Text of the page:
With regard to the whole seminary idea, Learner has two main fears:
1) “Believing his own press” and overestimating his academic faculties that he’s really cut out for this. He so longs to learn and grow, to write and teach, but he does wonder sometimes if he just has hermeneutic or homiletic limits (among others) that he will never be able to exceed.
He’s experienced some of this before in other areas – sports, music – in which no matter how hard he practiced or how long or passionately he gave himself, he hit his plateau and there he stayed. Being around some of the folks here, he wonders if that will be the truth academically. He’s always felt much more “street smart” than “book smart,” but there doesn’t seem to be much place for “street smart” in a world of grades and degrees and programs.
2) Not having the courage to, if it’s all wrong, recognize that what he had at one time thought would be a good fit really isn’t. Then, instead of gutting it out for the sake of pride, convenience, or a healthy dose of penance, actually decide it wasn’t the right move after all and go in a different direction without feeling totally defeated and discouraged.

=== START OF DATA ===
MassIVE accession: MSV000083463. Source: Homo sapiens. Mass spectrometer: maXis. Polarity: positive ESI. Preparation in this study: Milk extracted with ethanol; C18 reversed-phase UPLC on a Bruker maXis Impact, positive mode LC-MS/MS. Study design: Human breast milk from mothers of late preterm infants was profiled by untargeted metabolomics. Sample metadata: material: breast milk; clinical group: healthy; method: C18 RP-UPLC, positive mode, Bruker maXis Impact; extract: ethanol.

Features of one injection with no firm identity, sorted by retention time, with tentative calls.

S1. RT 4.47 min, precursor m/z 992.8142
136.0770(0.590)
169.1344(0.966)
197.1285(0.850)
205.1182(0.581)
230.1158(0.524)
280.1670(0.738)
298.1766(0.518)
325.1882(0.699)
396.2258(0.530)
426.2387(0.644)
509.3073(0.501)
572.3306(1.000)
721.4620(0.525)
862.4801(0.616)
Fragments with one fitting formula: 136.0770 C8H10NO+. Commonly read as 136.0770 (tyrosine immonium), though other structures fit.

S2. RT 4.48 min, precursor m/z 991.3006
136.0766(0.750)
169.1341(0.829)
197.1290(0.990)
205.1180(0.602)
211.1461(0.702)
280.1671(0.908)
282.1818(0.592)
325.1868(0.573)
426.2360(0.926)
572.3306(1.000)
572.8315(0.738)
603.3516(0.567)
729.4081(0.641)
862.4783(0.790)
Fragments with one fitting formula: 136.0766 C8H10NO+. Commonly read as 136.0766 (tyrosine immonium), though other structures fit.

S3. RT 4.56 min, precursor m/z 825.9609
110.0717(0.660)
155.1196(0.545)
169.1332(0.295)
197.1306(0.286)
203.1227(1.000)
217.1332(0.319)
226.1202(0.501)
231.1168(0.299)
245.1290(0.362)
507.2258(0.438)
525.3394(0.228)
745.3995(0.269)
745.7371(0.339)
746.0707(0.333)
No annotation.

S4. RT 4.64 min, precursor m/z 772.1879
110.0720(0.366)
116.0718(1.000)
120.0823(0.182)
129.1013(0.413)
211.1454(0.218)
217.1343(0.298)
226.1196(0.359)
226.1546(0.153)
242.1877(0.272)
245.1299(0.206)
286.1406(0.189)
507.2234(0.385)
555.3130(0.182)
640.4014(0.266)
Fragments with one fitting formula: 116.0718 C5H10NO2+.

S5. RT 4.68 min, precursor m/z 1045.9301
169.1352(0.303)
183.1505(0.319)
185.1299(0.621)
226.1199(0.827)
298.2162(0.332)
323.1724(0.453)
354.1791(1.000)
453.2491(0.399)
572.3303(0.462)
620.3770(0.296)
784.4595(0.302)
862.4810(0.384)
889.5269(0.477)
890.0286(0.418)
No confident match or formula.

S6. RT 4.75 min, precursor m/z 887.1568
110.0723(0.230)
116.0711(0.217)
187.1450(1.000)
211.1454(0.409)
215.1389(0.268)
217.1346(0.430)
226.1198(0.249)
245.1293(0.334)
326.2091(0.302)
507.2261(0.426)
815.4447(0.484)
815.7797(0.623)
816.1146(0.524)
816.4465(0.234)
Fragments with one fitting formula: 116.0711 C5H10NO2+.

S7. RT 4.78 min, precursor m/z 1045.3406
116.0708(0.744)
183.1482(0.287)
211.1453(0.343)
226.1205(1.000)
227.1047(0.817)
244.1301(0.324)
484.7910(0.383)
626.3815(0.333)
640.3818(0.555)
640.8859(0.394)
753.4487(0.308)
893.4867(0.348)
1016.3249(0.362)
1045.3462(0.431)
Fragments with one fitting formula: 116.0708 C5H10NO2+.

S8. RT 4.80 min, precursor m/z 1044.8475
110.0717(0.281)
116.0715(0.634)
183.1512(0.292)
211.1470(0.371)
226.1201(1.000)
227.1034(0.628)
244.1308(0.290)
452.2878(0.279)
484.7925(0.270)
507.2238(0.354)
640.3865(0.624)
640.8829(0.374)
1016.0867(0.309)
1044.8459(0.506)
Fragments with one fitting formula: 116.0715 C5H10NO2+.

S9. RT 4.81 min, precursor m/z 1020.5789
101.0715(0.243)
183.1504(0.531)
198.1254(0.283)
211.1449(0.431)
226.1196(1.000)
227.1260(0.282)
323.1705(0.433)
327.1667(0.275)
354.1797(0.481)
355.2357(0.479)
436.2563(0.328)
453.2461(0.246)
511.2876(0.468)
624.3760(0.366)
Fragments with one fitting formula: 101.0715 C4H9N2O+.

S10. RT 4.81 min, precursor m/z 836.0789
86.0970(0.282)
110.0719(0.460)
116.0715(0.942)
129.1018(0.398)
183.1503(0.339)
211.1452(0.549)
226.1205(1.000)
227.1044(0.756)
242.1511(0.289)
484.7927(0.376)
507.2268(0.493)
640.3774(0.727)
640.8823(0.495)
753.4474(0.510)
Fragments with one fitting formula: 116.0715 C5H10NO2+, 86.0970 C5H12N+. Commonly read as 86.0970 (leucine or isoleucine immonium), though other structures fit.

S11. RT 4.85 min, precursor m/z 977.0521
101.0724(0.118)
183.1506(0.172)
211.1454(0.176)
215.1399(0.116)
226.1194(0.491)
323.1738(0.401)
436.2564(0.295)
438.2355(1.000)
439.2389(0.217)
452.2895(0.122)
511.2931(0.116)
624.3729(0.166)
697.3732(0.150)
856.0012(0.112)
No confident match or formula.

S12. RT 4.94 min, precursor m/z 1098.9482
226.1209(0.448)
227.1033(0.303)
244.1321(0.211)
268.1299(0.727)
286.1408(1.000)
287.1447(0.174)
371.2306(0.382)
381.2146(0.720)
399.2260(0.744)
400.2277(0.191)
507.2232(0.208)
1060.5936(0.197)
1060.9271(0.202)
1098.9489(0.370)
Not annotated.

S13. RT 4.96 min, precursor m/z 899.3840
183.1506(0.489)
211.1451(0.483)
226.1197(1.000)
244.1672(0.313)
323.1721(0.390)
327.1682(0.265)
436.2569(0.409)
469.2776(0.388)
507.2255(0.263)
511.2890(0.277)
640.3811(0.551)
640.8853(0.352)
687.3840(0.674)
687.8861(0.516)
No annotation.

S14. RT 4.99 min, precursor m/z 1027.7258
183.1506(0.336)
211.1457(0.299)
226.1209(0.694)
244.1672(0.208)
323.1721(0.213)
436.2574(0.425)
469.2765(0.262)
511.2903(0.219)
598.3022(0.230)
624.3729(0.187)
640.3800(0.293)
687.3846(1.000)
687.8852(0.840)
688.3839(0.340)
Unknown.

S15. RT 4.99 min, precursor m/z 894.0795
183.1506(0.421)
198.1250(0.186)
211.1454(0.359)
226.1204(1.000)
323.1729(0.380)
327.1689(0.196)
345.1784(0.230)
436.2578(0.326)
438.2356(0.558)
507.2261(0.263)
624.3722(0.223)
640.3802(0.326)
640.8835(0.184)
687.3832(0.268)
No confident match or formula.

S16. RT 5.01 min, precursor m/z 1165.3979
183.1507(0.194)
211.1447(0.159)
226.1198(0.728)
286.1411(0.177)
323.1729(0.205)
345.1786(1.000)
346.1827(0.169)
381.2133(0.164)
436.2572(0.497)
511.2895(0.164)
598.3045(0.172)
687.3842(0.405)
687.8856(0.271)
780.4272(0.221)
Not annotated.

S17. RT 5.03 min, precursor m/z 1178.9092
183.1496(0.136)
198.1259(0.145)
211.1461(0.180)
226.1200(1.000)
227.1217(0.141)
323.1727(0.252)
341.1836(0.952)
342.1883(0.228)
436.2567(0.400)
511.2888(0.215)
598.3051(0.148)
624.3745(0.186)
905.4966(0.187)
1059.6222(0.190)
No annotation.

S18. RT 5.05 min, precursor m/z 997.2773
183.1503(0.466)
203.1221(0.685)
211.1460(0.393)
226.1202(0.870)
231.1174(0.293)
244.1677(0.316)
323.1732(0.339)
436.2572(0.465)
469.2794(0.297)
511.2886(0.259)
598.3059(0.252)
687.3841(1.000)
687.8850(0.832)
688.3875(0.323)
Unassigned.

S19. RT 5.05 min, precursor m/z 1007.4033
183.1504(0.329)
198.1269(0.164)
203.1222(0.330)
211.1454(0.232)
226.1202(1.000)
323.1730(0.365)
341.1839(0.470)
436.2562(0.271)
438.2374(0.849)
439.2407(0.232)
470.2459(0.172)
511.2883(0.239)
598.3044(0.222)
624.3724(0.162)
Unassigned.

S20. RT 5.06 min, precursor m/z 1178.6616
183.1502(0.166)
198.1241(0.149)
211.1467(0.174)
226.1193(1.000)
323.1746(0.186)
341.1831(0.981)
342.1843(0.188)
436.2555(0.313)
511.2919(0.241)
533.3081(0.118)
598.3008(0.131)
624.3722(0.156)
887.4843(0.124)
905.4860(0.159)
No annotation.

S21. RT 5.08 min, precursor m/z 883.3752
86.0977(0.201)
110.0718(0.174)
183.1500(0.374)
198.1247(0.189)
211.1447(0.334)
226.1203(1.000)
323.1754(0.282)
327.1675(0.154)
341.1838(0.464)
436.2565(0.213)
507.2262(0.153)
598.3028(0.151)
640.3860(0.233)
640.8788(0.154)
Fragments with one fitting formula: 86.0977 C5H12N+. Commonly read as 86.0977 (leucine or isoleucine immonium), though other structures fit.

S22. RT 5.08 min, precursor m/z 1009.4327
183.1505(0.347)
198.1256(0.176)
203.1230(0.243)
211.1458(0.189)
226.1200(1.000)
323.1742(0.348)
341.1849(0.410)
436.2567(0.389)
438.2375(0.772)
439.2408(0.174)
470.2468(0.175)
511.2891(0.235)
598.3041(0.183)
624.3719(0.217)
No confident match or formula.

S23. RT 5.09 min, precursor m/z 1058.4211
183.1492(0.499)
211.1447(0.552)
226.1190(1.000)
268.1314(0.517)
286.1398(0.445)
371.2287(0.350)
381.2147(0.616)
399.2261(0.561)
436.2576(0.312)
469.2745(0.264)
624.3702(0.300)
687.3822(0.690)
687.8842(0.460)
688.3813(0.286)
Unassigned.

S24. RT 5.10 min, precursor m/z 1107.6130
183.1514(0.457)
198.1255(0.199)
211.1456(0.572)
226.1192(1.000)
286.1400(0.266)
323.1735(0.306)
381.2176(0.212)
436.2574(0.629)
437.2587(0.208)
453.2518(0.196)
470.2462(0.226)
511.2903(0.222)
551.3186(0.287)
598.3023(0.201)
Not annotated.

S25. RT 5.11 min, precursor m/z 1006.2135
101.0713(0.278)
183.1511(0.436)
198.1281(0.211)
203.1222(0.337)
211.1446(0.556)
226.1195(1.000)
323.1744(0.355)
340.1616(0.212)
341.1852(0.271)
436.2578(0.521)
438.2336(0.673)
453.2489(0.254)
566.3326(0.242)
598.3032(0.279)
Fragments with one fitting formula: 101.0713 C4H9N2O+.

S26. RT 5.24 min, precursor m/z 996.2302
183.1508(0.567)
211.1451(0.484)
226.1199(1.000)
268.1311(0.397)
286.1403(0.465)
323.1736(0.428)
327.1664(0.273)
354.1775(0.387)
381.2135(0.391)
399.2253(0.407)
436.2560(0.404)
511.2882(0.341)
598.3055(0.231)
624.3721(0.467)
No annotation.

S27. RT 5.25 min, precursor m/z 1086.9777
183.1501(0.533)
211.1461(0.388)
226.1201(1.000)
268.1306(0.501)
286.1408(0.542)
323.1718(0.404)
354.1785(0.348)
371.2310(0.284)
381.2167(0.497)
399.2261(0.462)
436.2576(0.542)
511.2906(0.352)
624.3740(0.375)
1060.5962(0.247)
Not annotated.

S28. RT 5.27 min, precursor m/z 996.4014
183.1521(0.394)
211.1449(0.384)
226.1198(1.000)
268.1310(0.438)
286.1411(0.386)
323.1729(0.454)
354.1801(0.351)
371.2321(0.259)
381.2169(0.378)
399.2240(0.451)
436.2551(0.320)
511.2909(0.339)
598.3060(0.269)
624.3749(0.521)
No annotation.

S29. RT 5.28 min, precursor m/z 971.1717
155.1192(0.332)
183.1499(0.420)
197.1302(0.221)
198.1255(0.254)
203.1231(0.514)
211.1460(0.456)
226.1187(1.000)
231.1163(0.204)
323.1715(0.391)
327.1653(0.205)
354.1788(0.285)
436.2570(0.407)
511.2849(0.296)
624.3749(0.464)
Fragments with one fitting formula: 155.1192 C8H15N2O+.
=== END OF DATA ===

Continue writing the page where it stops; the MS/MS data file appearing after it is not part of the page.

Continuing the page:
While he’s not at that point of moving yet by any means, the main reason probably has more to do with thinking about his wife, his family, and what others would say rather than any felt desire to persevere and gut it out for the sake of Greek (and the Mdiv). Oh, and the fact that he has no other idea what he would, could, or should do – that’s probably another big reason.
One thing Learner is reconsidering is the idea of doctoral work (Craw just told him tonight that there’s a glut of people with doctorate degrees out there right now anyway, so it’s not like the world needs anymore). The question he’s trying to ask now is not “should he or shouldn’t he,” but rather “does what he want to do require it or not?” He’s trying to get time with certain profs here he’s heard can help in answering that question, but he says he wishes he were more confident in what he knew God wanted of him.
It’s weird, Learner says: he had such a strong sense of rightness about making the move to seminary (and he still does not regret at all having done any of that). He wonders, however, if the path through seminary might be shorter or different than he had originally planned? Of course, there’s some pride there, particularly when he thinks of having to justify his existence to his donors as to why they should still support Learner and his family, but he’ll still send out the donor newsletter he’s been working on all week.
Ever since he was a kid, and especially since he came to Christ at the age of 14, Learner says he has always had a huge sense of destiny on his life. His hope here is that this destiny isn’t a destiny to fail.